It is said that if a ladybug lands on you it is a sign of good luck. This old myth proved to be accurate when a Montana State University student discovered a new species of ladybug that appeared to be headless.
Ross Winton made the discovery in a trap he set at a sand dune in southwest Montana. The MSU entomology graduate student was rather perplexed when he first saw the insect, thinking it was some kind of headless beetle. As scientists further examined the specimen, they were able to determine that the insect was actually a ladybug. The scientists also discovered the ladybug actually does have a head, but it’s hidden inside it’s thorax, much like a tortoise with it’s head tucked into it’s shell.
There have only been two specimens of the tan, pinhead-sized ladybug ever collected, with another female ‘headless’ ladybug found 90 miles away in Idaho. Scientists say that this ‘headless’ ladybug is the rarest species in the United States, and is quite an accomplishment considering the ladybug isn’t much larger that a grain of sand.
Scientists generally use male species to catalogue and name new discoveries, so Ross Winton was given the naming right to the rare ladybug. He decided to name it Aleenius Iviei after one of his Montana State University professors. It’s common name will be “Winton Labybird Beetle.”
Using Ladybugs as Natural Pest Control
Ladybugs are quite amazing creatures. Aside from being a favorite insect among young children, ladybugs are a favorite among homeowners and gardeners as well. They are considered beneficial insects, because many species feed on aphids, spider mites, and mealy bugs that traditionally wreak havoc on crops and destroy gardens.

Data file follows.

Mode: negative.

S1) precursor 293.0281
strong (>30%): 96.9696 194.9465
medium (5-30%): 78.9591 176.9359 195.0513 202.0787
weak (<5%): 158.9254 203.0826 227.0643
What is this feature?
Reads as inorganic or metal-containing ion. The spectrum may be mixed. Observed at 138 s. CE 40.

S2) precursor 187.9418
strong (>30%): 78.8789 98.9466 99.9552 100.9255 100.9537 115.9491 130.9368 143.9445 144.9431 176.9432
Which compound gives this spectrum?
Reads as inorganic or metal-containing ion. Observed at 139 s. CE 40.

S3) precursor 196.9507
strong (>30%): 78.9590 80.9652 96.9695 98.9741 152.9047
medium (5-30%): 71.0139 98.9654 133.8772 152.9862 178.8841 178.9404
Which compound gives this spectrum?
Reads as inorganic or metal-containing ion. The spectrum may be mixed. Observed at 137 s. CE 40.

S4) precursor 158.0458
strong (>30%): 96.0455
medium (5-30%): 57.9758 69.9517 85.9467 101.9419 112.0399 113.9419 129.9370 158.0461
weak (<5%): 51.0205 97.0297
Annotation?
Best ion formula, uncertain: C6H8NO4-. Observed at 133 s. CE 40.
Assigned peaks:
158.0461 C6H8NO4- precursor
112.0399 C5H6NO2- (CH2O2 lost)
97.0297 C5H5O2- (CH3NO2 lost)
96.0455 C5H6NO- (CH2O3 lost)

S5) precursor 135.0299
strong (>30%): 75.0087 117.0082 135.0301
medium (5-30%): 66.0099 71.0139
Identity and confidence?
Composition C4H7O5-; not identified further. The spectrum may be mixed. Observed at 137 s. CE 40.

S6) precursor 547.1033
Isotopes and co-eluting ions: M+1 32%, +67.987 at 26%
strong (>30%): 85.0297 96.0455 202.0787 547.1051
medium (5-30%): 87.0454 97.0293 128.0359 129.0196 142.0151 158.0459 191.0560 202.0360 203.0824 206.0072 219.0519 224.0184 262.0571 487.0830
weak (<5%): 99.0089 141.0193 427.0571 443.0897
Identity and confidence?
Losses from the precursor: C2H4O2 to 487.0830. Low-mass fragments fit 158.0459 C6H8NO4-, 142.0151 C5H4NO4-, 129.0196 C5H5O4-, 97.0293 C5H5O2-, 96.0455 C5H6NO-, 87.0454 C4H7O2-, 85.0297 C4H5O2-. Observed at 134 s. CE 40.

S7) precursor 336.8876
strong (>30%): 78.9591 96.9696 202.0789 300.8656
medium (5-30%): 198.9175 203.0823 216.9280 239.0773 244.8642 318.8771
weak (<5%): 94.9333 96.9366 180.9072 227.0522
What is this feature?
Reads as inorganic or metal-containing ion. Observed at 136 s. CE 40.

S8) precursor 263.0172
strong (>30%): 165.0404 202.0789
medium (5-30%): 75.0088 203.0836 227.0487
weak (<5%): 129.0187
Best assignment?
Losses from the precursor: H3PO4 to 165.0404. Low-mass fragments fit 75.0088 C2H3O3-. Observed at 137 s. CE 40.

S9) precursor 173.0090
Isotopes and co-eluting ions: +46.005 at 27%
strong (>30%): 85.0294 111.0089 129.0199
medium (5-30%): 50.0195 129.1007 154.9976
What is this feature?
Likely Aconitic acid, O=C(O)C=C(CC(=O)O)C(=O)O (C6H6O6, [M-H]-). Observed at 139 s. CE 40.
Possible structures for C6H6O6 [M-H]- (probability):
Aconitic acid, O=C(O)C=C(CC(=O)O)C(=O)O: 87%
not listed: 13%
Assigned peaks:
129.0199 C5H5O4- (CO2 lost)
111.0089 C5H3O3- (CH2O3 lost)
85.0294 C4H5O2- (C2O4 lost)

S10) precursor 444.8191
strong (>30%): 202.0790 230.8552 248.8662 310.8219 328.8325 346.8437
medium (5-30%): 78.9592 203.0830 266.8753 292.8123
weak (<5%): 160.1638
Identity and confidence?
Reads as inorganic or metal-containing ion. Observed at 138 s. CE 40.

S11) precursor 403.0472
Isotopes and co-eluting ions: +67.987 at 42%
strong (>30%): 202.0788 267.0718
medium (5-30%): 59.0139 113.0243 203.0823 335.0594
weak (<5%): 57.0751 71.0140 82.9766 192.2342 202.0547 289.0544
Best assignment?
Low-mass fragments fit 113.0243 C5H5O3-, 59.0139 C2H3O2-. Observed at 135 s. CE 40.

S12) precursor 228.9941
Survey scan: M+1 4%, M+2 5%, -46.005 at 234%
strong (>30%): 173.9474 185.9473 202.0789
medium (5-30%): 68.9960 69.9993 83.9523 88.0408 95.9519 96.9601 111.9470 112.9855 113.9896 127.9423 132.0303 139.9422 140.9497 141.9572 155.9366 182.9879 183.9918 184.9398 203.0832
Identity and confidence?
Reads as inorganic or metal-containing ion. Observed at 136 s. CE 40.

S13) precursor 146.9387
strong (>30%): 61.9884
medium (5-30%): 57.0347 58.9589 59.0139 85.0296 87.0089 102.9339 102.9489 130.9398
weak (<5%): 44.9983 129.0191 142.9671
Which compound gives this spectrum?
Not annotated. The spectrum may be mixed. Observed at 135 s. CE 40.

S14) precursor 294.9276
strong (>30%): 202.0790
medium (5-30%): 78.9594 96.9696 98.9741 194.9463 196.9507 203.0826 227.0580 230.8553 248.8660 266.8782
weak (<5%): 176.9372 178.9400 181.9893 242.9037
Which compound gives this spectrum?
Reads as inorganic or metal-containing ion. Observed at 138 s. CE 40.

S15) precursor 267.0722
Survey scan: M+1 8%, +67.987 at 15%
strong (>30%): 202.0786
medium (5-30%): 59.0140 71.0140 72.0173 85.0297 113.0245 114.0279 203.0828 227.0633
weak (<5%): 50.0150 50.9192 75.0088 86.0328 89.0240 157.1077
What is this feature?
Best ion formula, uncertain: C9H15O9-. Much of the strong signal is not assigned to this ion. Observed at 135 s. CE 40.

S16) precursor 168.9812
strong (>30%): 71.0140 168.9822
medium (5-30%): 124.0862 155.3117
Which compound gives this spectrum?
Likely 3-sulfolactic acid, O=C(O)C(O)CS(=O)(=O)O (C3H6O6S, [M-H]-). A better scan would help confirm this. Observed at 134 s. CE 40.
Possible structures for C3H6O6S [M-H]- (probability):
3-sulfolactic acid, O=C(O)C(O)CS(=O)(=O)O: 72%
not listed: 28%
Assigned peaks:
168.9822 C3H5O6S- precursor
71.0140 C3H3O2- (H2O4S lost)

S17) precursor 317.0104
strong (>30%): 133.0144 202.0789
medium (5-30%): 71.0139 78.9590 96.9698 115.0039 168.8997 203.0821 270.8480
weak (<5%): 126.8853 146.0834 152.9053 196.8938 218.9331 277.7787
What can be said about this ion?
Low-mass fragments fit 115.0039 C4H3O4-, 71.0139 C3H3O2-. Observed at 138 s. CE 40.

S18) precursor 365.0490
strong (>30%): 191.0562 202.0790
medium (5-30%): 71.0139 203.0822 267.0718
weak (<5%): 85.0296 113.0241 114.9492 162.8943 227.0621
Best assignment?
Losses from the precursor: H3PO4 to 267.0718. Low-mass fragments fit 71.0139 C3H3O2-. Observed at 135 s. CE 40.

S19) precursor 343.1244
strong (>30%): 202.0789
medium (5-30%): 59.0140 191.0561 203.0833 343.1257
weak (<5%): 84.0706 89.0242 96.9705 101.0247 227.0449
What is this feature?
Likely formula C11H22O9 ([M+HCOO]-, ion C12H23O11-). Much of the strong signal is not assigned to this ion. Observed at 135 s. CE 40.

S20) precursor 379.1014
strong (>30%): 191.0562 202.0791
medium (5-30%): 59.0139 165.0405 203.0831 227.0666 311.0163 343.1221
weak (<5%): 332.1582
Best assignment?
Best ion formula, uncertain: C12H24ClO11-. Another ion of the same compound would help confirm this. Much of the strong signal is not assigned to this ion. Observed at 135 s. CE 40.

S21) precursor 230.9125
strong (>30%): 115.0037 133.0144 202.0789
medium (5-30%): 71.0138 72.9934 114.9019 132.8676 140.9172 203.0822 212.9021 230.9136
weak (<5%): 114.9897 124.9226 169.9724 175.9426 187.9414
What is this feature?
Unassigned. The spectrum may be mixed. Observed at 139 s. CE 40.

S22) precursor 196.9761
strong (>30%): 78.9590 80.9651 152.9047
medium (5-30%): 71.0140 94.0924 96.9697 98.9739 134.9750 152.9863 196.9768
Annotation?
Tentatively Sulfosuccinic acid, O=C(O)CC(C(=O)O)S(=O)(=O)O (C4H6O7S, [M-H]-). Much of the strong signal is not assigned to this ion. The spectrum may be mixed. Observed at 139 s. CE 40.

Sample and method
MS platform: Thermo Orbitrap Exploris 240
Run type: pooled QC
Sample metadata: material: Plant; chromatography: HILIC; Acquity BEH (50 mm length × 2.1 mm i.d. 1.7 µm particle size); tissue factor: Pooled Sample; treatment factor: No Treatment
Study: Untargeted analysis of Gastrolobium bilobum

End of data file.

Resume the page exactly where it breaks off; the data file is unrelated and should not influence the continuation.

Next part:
Some homeowners and gardeners have a lot of success introducing beneficial insects into their gardens, flower beds, and property. These natural exterminators can provide a very useful pest control service. By providing appropriate living conditions, which require very little support, homeowners can encourage the growth and development of ladybugs and other beneficial insects.
Keep Your Eyes Open
The discovery of this new ‘headless’ ladybug is quite exciting news for pest control operators and insect enthusiasts alike. Scientists predict that humans have only discovered 20 percent of the world’s insects. Next time you’re out camping, or even in your front yard, keep a look out for any bug that appears to be out of the ordinary… You might discover a new species and get to name it!